Be Aware and Follow the Rules of the Road
Ontario is reminding drivers and pedestrians to stay safe and be aware while ghouls, goblins and ghosts celebrate this Halloween.
To help protect excited trick-or-treaters who are on the streets after dark, drivers are reminded to:
- Slow down and stay alert, especially near stopped vehicles who may be dropping off children
- Always yield to crossing pedestrians, be aware of your surroundings and watch out for children darting onto the street
- Avoid any distractions – keep your eyes on the road and hands on the wheel
- Always communicate clearly with pedestrians and other drivers on the road, and use your turn signals
- Always drive sober
Parents and trick-or-treaters are encouraged to review safety precautions before heading out, including pedestrian and traffic safety rules, and are reminded to:
- Be seen — there are many ways to make it easier for drivers to see you, like wearing costumes with bright fabrics or reflective material and carrying a flashlight
- Be alert and cautious of surroundings, especially on roadways
- Look both ways when crossing the street and make eye contact with drivers
- Always walk — do not run from house to house
- Walk on the sidewalks whenever possible and always cross at pedestrian crossovers, crosswalks or marked intersections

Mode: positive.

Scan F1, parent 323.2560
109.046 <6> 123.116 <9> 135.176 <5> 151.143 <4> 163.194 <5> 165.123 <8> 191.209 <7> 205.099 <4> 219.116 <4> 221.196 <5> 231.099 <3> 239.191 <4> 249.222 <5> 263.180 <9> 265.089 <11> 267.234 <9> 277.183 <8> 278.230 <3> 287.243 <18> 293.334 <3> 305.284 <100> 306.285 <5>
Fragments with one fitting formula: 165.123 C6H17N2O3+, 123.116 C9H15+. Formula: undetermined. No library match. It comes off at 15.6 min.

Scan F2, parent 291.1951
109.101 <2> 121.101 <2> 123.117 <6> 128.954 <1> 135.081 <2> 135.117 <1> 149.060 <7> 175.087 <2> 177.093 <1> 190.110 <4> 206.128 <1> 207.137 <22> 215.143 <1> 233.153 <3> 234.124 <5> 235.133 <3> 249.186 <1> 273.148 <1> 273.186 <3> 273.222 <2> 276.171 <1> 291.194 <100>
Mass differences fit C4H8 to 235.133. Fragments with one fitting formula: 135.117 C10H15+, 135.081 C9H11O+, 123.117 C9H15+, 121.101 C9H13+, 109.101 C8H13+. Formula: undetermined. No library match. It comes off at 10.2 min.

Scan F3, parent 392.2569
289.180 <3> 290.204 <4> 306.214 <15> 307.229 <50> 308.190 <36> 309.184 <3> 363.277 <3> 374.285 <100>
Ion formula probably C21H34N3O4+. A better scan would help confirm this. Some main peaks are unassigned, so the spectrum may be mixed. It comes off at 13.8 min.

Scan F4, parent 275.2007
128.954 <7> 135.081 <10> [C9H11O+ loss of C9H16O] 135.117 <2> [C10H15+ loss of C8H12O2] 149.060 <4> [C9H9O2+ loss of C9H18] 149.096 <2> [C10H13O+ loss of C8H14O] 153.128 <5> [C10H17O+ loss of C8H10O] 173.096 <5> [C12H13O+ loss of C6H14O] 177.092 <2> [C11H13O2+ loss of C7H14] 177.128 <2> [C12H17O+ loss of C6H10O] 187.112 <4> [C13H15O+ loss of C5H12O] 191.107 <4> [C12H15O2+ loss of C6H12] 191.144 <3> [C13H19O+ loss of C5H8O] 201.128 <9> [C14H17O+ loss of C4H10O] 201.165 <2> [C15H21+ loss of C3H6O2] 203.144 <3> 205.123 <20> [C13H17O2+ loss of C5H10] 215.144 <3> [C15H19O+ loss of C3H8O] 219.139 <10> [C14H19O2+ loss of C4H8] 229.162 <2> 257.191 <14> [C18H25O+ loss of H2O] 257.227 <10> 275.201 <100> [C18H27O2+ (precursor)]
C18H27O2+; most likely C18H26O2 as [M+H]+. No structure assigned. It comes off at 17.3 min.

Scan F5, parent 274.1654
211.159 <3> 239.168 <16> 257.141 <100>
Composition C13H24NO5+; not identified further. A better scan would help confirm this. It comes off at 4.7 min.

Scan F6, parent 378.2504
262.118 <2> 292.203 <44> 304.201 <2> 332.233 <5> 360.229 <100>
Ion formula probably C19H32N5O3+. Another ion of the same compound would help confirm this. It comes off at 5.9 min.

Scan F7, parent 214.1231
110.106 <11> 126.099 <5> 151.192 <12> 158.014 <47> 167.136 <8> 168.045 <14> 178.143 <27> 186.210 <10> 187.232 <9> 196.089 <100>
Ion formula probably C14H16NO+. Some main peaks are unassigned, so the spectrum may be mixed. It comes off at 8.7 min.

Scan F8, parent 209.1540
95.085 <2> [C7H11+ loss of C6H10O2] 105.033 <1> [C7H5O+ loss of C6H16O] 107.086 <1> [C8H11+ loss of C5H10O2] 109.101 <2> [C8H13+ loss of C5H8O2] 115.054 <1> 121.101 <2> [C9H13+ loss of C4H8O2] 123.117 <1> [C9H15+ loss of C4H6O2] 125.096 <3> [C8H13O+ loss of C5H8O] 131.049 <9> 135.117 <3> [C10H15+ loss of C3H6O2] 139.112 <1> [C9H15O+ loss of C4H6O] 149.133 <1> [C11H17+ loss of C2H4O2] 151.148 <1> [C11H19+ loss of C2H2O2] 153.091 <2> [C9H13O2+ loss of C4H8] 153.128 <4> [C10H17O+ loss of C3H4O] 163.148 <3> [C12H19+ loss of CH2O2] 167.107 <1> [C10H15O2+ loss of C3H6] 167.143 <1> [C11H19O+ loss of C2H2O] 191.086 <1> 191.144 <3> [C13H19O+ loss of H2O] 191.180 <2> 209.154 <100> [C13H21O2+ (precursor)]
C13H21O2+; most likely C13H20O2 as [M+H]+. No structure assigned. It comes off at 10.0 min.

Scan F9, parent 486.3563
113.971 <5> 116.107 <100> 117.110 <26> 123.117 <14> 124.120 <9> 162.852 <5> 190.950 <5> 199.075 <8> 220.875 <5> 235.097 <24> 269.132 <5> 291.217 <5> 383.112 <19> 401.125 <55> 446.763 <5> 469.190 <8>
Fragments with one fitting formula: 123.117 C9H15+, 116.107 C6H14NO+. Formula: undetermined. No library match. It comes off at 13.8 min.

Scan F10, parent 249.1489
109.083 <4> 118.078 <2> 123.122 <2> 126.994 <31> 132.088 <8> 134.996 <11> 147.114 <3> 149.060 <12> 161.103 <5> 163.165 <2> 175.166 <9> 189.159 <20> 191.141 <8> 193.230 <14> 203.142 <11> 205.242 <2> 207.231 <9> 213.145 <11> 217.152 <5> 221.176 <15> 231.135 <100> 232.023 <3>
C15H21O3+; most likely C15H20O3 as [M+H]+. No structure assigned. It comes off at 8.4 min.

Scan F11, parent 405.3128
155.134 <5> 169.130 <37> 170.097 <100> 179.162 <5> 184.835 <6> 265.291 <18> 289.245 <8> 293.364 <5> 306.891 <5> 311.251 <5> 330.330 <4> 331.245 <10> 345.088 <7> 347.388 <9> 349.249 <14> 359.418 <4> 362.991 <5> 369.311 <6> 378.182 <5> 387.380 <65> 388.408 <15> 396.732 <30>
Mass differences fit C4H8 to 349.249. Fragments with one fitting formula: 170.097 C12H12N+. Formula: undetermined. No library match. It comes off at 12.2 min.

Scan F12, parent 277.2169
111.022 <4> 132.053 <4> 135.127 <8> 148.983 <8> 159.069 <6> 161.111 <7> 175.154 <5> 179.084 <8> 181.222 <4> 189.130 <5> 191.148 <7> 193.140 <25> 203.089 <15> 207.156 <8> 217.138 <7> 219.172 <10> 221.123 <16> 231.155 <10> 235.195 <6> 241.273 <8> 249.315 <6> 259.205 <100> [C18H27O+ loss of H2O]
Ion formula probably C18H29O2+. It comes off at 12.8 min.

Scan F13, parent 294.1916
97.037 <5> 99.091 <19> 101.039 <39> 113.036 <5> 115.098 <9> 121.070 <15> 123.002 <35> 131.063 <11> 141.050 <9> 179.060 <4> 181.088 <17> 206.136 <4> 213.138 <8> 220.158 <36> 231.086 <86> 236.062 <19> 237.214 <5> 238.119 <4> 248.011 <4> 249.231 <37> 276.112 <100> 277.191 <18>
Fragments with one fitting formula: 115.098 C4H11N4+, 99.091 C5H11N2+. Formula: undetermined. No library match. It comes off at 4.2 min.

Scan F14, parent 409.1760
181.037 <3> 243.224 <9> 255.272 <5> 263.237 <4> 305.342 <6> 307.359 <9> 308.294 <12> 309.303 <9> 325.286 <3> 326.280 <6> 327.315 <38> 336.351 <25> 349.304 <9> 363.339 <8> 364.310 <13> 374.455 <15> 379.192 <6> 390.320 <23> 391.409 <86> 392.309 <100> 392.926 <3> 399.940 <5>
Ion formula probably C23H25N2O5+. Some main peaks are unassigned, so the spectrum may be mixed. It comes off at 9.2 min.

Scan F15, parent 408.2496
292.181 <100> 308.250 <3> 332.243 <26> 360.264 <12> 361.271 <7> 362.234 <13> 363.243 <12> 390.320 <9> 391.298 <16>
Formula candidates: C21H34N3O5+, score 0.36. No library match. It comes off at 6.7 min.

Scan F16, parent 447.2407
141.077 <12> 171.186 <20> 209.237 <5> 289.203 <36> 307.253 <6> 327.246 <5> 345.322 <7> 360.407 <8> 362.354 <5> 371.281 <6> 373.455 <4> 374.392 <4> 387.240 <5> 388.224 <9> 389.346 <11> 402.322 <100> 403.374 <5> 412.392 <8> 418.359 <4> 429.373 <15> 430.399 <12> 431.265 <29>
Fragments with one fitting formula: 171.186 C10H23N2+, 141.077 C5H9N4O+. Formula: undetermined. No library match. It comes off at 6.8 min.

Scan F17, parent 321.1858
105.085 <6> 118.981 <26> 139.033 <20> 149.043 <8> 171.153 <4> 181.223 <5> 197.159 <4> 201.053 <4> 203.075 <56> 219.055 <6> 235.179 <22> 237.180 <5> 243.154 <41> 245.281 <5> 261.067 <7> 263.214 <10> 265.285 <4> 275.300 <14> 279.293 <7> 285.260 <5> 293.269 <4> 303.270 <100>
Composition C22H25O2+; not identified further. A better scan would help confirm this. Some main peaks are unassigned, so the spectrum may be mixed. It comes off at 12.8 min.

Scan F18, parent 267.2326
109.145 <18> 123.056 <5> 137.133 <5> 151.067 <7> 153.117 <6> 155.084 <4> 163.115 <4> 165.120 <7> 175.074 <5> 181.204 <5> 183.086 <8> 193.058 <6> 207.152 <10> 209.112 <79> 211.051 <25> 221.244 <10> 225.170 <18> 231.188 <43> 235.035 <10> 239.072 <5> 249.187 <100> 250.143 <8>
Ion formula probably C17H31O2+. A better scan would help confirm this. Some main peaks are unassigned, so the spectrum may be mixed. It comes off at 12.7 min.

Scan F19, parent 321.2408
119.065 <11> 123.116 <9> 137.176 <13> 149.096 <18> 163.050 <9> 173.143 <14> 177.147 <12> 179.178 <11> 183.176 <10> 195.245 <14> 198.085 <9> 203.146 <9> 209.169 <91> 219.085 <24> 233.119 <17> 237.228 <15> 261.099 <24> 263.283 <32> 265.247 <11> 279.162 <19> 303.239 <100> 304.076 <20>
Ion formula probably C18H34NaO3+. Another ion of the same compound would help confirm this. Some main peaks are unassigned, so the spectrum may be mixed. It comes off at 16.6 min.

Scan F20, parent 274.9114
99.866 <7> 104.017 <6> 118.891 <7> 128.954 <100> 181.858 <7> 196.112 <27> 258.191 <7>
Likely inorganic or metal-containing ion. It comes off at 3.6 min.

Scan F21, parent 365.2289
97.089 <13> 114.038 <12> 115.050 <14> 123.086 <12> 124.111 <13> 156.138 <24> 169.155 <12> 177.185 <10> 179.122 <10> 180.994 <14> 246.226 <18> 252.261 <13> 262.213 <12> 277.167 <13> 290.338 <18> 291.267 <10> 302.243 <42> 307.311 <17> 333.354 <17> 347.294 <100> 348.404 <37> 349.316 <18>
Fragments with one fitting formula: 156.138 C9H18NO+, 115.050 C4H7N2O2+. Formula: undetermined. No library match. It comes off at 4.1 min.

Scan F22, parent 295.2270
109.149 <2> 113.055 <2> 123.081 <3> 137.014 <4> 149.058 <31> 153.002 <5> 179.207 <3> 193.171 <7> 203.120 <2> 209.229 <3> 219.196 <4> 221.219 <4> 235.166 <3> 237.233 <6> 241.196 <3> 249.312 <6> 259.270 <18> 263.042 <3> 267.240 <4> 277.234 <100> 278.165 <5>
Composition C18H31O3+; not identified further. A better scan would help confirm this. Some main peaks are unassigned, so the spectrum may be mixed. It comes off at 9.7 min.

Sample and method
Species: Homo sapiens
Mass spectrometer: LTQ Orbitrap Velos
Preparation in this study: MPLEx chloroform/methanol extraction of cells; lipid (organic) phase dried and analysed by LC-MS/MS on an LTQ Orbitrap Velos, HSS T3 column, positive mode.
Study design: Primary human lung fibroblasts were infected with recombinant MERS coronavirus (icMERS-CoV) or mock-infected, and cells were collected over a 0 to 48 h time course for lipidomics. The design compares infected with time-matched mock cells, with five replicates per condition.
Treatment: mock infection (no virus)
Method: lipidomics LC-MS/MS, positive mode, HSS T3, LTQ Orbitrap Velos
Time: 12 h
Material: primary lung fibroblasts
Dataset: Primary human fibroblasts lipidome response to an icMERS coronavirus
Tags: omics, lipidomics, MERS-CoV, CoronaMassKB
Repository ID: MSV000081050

- If a sidewalk is unavailable, walk on the left side of the street facing traffic
- Ensure children under the age of 12 have proper supervision
- Trick-or-treat in familiar areas that are well lit
- Motor vehicle collisions are a leading cause of death for Canadian children.
- On average, one person is killed on Ontario’s roads every 17 hours. In 2014, pedestrians and cyclists made up approximately 25 per cent of Ontario’s road fatalities.
- In May, Ontario passed legislation to protect the most vulnerable such as pedestrians and cyclists, by giving municipalities more tools to address speeding. These tools include the ability to set reduced default speed limits and use automated speed-enforcement systems on roads with speed limits below 80 km/h that are designated as community safety zones or in school zones.
- In June 2015, Ontario passed legislation to toughen penalties for offences such as distracted driving.
- In September, Ontario announced that it will propose legislation that, if passed, would help protect pedestrians and cyclists, and reduce the number of people killed or injured by impaired, distracted and dangerous drivers.